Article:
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The emergence of pressure swing adsorption (PSA) technology has made injection of oxygen into wastewater force mains for hydrogen sulfide (H2S) control a cost effective odor control alternative to other chemical treatments, such as calcium nitrate.

The direct injection of oxygen into wastewater force mains has been practiced successfully in Australia and Great Britain for over 25 years, and on a limited basis in the U.S. for over 20 years. Oxygen can either be delivered in liquid form and stored on-site in large tanks, or generated onsite. Until recently, oxygen had to be delivered in liquid form and stored on-site in large tanks, which made it expensive and inappropriate for many sites. Recently, the patent on the PSA technology lapsed, and two manufacturers of PSA equipment have now made it economically feasible to generate the relatively small quantities of oxygen required by wastewater systems onsite. PSA systems are available with oxygen outputs ranging from two (2) standard cubic feet per hour (scfh) to 5,000 scfh.

The PSA technology separates the oxygen from air using a process centered around a molecular sieve known as Zeolite. At high pressures the sieve adsorbs nitrogen, and at low pressures it desorbs nitrogen. The PSA oxygen generators consist of two tanks filled with molecular sieves. High pressure air is routed into the first tank, where it passes through the sieve and nitrogen is adsorbed. The remaining 90 – 95% pure oxygen is routed to a storage tank. Just before the first tank becomes completely saturated with nitrogen, the air is redirected to the second tank, and the process is continued. The first tank is then vented to atmosphere, which allows the nitrogen to be desorbed from the sieve while depressurizing. To complete the regeneration of the first tank, a small amount of the pure oxygen is used to purge it. This cycle is continuously repeated as long as there is a demand for oxygen, thus the name “pressure swing adsorption”.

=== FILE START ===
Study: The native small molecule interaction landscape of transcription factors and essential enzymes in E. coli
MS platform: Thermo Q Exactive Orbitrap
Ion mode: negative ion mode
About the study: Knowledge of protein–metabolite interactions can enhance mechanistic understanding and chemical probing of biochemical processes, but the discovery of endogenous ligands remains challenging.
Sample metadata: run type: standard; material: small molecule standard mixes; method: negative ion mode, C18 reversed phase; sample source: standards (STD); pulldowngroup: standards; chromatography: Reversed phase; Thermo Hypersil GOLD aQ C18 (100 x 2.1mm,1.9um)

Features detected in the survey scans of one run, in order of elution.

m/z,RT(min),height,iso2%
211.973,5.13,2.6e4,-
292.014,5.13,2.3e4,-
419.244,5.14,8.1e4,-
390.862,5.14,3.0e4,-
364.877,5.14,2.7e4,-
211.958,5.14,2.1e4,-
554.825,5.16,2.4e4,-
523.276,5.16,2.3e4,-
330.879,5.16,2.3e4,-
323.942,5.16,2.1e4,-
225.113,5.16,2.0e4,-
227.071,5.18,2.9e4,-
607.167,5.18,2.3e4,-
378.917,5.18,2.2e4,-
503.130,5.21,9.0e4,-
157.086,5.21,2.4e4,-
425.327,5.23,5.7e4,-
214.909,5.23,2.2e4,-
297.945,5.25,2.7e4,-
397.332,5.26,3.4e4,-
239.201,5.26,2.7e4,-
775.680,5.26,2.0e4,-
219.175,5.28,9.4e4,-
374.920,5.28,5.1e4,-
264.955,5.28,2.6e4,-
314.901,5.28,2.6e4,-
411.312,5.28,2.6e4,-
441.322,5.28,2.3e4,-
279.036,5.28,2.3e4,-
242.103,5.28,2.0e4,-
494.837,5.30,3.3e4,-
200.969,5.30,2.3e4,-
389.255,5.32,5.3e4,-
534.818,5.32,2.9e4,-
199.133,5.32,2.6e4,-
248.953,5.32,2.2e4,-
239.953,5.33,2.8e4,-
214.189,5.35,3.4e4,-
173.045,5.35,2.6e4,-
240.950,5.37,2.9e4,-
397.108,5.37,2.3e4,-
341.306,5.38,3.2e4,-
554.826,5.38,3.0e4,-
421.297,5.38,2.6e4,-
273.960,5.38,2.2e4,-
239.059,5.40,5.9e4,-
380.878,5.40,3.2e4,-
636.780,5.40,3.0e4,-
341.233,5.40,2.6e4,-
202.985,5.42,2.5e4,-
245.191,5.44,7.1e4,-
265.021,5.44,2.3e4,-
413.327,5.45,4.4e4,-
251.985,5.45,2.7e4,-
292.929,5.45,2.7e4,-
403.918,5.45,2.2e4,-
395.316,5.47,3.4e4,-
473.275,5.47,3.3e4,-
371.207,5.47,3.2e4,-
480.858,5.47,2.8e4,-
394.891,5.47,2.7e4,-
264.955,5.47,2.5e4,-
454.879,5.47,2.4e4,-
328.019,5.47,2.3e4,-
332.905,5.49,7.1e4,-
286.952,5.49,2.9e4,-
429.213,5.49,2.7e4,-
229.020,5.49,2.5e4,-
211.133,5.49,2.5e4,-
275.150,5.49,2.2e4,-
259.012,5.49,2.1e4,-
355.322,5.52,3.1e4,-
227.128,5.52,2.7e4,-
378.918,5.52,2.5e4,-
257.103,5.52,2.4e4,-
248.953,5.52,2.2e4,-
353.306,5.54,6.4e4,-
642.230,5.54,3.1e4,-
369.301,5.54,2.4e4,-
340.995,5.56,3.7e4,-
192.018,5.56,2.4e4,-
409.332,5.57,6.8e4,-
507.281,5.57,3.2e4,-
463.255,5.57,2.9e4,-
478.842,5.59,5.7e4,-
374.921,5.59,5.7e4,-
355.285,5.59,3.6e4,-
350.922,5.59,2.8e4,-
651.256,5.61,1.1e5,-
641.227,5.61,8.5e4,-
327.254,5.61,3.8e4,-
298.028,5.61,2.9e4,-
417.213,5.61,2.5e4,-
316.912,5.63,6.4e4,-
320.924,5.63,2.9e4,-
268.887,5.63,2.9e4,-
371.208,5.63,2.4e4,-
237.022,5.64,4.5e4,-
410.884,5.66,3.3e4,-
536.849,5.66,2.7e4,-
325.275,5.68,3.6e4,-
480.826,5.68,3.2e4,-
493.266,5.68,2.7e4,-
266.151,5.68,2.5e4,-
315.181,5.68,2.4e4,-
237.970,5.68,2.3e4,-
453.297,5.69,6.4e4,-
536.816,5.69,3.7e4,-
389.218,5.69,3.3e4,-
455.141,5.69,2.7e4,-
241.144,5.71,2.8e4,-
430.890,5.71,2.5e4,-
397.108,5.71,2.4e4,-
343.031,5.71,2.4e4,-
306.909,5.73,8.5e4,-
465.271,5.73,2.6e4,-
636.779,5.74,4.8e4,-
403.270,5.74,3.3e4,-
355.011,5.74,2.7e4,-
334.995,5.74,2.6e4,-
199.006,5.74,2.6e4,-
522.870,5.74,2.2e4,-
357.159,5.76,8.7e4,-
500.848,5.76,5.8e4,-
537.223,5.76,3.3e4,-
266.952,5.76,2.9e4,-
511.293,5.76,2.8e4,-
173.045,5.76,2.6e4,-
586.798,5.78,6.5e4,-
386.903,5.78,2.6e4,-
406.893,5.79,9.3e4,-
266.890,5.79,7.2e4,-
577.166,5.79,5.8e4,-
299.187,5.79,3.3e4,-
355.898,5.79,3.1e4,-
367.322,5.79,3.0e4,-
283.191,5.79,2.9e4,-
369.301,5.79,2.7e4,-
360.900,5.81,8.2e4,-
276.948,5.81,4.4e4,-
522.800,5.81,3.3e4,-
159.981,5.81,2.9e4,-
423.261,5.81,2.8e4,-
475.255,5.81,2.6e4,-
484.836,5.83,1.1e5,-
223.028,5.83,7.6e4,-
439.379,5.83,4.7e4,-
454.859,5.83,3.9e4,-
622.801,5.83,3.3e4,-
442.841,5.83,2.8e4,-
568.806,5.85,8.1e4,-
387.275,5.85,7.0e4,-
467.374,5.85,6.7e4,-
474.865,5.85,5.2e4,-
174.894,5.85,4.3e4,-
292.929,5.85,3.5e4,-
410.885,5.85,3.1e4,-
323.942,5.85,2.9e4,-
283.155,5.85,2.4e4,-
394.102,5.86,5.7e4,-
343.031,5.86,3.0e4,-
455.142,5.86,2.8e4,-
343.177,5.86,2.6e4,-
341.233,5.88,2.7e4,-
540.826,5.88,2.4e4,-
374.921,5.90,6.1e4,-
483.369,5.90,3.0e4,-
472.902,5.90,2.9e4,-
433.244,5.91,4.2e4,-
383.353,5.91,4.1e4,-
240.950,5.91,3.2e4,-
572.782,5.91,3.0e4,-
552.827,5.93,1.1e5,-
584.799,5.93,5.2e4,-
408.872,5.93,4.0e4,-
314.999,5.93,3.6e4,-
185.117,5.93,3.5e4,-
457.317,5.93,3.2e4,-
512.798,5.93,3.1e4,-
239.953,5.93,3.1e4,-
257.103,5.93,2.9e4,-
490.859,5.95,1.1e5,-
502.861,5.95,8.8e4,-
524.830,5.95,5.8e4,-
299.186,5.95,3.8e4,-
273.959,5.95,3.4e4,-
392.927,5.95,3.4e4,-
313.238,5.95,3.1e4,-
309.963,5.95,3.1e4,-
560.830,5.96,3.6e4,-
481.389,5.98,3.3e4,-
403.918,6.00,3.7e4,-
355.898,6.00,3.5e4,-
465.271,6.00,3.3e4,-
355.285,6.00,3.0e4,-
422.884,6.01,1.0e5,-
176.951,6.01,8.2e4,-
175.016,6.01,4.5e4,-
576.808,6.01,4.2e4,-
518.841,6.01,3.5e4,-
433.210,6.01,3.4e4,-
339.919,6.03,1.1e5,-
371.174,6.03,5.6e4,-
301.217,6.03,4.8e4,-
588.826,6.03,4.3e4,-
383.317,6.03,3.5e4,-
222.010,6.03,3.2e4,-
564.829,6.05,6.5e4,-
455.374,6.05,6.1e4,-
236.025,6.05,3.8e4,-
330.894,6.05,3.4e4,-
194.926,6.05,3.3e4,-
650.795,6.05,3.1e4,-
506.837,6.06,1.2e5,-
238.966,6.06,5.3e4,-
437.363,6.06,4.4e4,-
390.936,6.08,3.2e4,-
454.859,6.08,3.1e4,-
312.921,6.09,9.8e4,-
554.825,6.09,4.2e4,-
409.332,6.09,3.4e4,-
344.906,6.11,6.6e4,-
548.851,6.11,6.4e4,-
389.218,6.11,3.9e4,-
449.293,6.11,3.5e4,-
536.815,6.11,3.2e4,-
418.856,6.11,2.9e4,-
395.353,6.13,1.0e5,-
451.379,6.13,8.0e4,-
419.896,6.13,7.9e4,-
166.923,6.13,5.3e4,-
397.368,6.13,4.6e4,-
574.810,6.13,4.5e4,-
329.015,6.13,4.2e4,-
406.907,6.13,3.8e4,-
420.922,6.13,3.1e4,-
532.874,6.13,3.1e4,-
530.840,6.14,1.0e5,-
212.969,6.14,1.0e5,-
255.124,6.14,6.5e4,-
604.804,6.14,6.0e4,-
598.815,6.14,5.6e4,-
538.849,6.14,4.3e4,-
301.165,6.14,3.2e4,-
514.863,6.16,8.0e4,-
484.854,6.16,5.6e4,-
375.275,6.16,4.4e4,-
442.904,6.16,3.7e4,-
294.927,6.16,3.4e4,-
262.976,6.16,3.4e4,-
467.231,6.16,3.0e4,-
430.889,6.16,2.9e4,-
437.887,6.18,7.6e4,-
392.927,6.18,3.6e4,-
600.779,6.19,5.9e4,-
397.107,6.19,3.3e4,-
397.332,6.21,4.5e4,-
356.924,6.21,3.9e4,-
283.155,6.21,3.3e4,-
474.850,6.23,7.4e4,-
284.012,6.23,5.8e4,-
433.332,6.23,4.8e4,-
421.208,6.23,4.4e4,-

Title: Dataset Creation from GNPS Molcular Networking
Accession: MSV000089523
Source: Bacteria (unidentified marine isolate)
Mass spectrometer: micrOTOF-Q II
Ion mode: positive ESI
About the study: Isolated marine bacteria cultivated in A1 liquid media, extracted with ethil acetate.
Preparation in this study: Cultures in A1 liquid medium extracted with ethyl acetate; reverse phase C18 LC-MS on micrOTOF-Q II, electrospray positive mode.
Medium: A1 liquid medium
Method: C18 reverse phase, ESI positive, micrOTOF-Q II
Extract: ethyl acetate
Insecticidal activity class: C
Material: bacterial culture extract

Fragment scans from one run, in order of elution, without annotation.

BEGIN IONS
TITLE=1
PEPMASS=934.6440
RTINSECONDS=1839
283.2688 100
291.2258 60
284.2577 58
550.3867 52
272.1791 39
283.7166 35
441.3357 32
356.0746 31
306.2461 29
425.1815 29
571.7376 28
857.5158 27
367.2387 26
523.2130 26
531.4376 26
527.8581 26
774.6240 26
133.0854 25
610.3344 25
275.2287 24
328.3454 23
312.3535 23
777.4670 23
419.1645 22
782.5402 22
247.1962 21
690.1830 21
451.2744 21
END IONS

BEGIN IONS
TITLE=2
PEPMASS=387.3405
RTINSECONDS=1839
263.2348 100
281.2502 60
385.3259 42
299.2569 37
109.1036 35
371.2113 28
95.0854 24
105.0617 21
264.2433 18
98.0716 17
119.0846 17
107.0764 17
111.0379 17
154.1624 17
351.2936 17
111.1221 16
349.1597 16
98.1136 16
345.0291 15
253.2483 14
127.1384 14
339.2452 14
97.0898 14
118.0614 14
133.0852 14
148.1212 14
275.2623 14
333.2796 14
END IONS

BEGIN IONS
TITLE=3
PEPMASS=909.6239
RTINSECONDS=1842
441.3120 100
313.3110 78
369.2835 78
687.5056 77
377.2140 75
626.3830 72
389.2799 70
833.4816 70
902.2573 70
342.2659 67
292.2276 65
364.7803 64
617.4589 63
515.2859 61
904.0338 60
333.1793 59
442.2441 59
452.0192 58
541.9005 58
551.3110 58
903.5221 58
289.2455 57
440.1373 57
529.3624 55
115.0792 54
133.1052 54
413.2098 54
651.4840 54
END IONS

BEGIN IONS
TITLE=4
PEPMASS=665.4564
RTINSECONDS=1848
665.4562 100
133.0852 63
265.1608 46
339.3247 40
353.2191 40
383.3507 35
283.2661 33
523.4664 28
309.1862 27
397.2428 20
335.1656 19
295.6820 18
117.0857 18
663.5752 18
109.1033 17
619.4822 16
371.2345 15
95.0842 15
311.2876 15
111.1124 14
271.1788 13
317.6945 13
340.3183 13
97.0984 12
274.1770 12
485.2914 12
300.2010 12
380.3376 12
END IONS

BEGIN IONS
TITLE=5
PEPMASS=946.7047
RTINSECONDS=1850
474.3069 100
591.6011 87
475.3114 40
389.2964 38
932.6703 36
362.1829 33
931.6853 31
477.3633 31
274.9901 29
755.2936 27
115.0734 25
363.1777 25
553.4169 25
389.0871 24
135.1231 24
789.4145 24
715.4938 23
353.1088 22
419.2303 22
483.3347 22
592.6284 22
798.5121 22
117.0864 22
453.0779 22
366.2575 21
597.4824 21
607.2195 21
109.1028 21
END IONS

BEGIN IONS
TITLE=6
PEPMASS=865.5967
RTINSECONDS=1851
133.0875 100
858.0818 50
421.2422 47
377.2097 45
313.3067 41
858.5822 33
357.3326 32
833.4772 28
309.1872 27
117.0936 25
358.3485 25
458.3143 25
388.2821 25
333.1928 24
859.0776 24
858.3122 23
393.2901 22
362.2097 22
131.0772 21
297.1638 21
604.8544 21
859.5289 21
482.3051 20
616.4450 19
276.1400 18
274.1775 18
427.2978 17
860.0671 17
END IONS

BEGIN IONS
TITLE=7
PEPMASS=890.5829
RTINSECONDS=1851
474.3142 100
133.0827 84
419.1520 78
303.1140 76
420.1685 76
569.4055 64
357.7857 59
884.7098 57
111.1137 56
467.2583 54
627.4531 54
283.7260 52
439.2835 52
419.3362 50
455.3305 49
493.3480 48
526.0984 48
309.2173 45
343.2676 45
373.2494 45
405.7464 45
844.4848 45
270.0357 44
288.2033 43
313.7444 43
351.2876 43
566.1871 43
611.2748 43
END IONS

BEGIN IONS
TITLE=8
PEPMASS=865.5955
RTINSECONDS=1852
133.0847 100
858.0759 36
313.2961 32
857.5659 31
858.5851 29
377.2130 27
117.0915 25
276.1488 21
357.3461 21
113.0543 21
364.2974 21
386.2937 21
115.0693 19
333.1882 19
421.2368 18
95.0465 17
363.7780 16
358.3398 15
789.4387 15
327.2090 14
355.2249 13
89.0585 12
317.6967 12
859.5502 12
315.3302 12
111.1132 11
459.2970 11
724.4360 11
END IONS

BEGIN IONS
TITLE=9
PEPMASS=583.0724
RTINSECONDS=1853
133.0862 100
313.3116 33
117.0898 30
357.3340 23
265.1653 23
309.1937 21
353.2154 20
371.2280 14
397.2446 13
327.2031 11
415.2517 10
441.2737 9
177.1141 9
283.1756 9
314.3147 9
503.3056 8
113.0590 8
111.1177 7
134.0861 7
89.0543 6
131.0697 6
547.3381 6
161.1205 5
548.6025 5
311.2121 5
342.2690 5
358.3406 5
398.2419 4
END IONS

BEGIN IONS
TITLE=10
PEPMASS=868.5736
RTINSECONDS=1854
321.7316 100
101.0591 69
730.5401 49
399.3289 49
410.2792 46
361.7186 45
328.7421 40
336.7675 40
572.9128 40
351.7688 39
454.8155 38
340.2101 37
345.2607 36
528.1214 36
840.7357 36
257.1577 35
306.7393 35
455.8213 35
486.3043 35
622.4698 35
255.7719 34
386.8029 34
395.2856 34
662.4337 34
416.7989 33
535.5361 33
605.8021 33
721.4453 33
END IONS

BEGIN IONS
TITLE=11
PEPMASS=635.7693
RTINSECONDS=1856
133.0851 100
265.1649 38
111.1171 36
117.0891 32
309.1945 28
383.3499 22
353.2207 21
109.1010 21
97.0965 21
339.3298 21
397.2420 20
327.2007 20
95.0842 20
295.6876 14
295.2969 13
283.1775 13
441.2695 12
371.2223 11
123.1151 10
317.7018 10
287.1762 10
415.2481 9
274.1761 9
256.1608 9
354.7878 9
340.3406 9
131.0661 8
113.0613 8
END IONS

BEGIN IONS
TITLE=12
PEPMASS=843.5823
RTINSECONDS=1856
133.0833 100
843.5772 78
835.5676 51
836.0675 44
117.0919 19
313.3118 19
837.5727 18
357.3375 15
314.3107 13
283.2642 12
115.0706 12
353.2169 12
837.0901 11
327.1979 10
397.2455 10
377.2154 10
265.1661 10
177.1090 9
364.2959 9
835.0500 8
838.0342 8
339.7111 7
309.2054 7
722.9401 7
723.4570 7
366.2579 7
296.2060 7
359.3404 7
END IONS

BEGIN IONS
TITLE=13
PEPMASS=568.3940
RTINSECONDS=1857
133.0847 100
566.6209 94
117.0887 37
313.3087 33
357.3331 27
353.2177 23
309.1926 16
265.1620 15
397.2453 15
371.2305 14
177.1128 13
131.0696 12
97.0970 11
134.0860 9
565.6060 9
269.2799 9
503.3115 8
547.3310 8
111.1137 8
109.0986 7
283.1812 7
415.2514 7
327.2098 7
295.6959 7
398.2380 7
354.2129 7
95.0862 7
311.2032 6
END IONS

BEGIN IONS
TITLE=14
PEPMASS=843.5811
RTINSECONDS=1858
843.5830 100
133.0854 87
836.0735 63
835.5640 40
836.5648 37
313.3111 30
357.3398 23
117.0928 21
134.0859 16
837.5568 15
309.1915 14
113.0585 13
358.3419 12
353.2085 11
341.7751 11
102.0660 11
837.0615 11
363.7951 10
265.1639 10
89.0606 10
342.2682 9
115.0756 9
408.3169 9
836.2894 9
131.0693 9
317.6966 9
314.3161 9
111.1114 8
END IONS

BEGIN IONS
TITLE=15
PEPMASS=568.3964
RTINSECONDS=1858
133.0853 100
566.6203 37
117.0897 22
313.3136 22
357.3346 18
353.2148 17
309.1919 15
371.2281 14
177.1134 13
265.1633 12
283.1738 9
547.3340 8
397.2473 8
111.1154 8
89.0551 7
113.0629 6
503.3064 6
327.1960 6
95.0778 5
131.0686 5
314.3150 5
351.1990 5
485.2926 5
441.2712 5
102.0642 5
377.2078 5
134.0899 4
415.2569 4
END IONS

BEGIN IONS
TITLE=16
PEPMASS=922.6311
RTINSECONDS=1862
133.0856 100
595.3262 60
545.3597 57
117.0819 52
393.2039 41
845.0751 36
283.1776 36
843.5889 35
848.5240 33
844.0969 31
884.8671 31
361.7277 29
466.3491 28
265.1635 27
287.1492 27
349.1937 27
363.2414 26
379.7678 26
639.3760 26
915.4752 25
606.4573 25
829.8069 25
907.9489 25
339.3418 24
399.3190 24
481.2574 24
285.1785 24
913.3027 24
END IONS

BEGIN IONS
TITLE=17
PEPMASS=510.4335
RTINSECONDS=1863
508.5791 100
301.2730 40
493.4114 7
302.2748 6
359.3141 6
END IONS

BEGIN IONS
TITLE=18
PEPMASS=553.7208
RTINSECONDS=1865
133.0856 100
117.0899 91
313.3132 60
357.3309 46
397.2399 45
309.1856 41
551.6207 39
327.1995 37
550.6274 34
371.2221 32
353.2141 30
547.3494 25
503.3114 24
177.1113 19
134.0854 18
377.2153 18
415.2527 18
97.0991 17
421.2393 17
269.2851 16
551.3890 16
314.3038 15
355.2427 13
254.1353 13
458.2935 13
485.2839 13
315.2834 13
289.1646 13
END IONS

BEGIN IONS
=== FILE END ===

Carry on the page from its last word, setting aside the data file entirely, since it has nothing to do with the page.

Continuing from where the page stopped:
The typical outlet pressure of PSA systems is approximately 45 psi. Therefore, in force main applications operating above 45 psi, additional equipment is necessary for the oxygen pressure to overcome the main pressure. While oxygen booster compressors may be used, a preferred method is injection through a venturi aspirator installed in a side stream taken from the main. The venturi aspirator injection method has the added benefit of improved oxygen dissolution (> 90%) in the wastewater due to the turbulence created in the venturi. Force main applications should have a minimum pressure of 15 psi for oxygen injection systems to work efficiently.

The following is a summary of a cost comparison recently completed for a Louisville/Jefferson County Metropolitan Sewer District 4.7 MGD pump station. The comparison is between a PSA oxygen injection system and a calcium nitrate addition system.

In addition to lower total annual costs, oxygen injection has several advantages over calcium nitrate addition, including:

No chemical handling or storage

Easier to maintain proper dosage of chemical

Increased dissolved oxygen concentration of the wastewater

Potential for reduced BOD of the wastewater

The information in this paper will assist municipalities in determining required oxygen dosages and evaluating oxygen injection with PSA technology as an odor control alternative to calcium nitrate and other chemical treatments in wastewater force mains.

Document Type: Research Article


Publication date: January 1, 2002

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  • Proceedings of the Water Environment Federation is an archive of papers published in the proceedings of the annual Water Environment Federation® Technical Exhibition and Conference (WEFTEC® ) and specialty conferences held since the year 2000. These proceedings are not peer reviewed.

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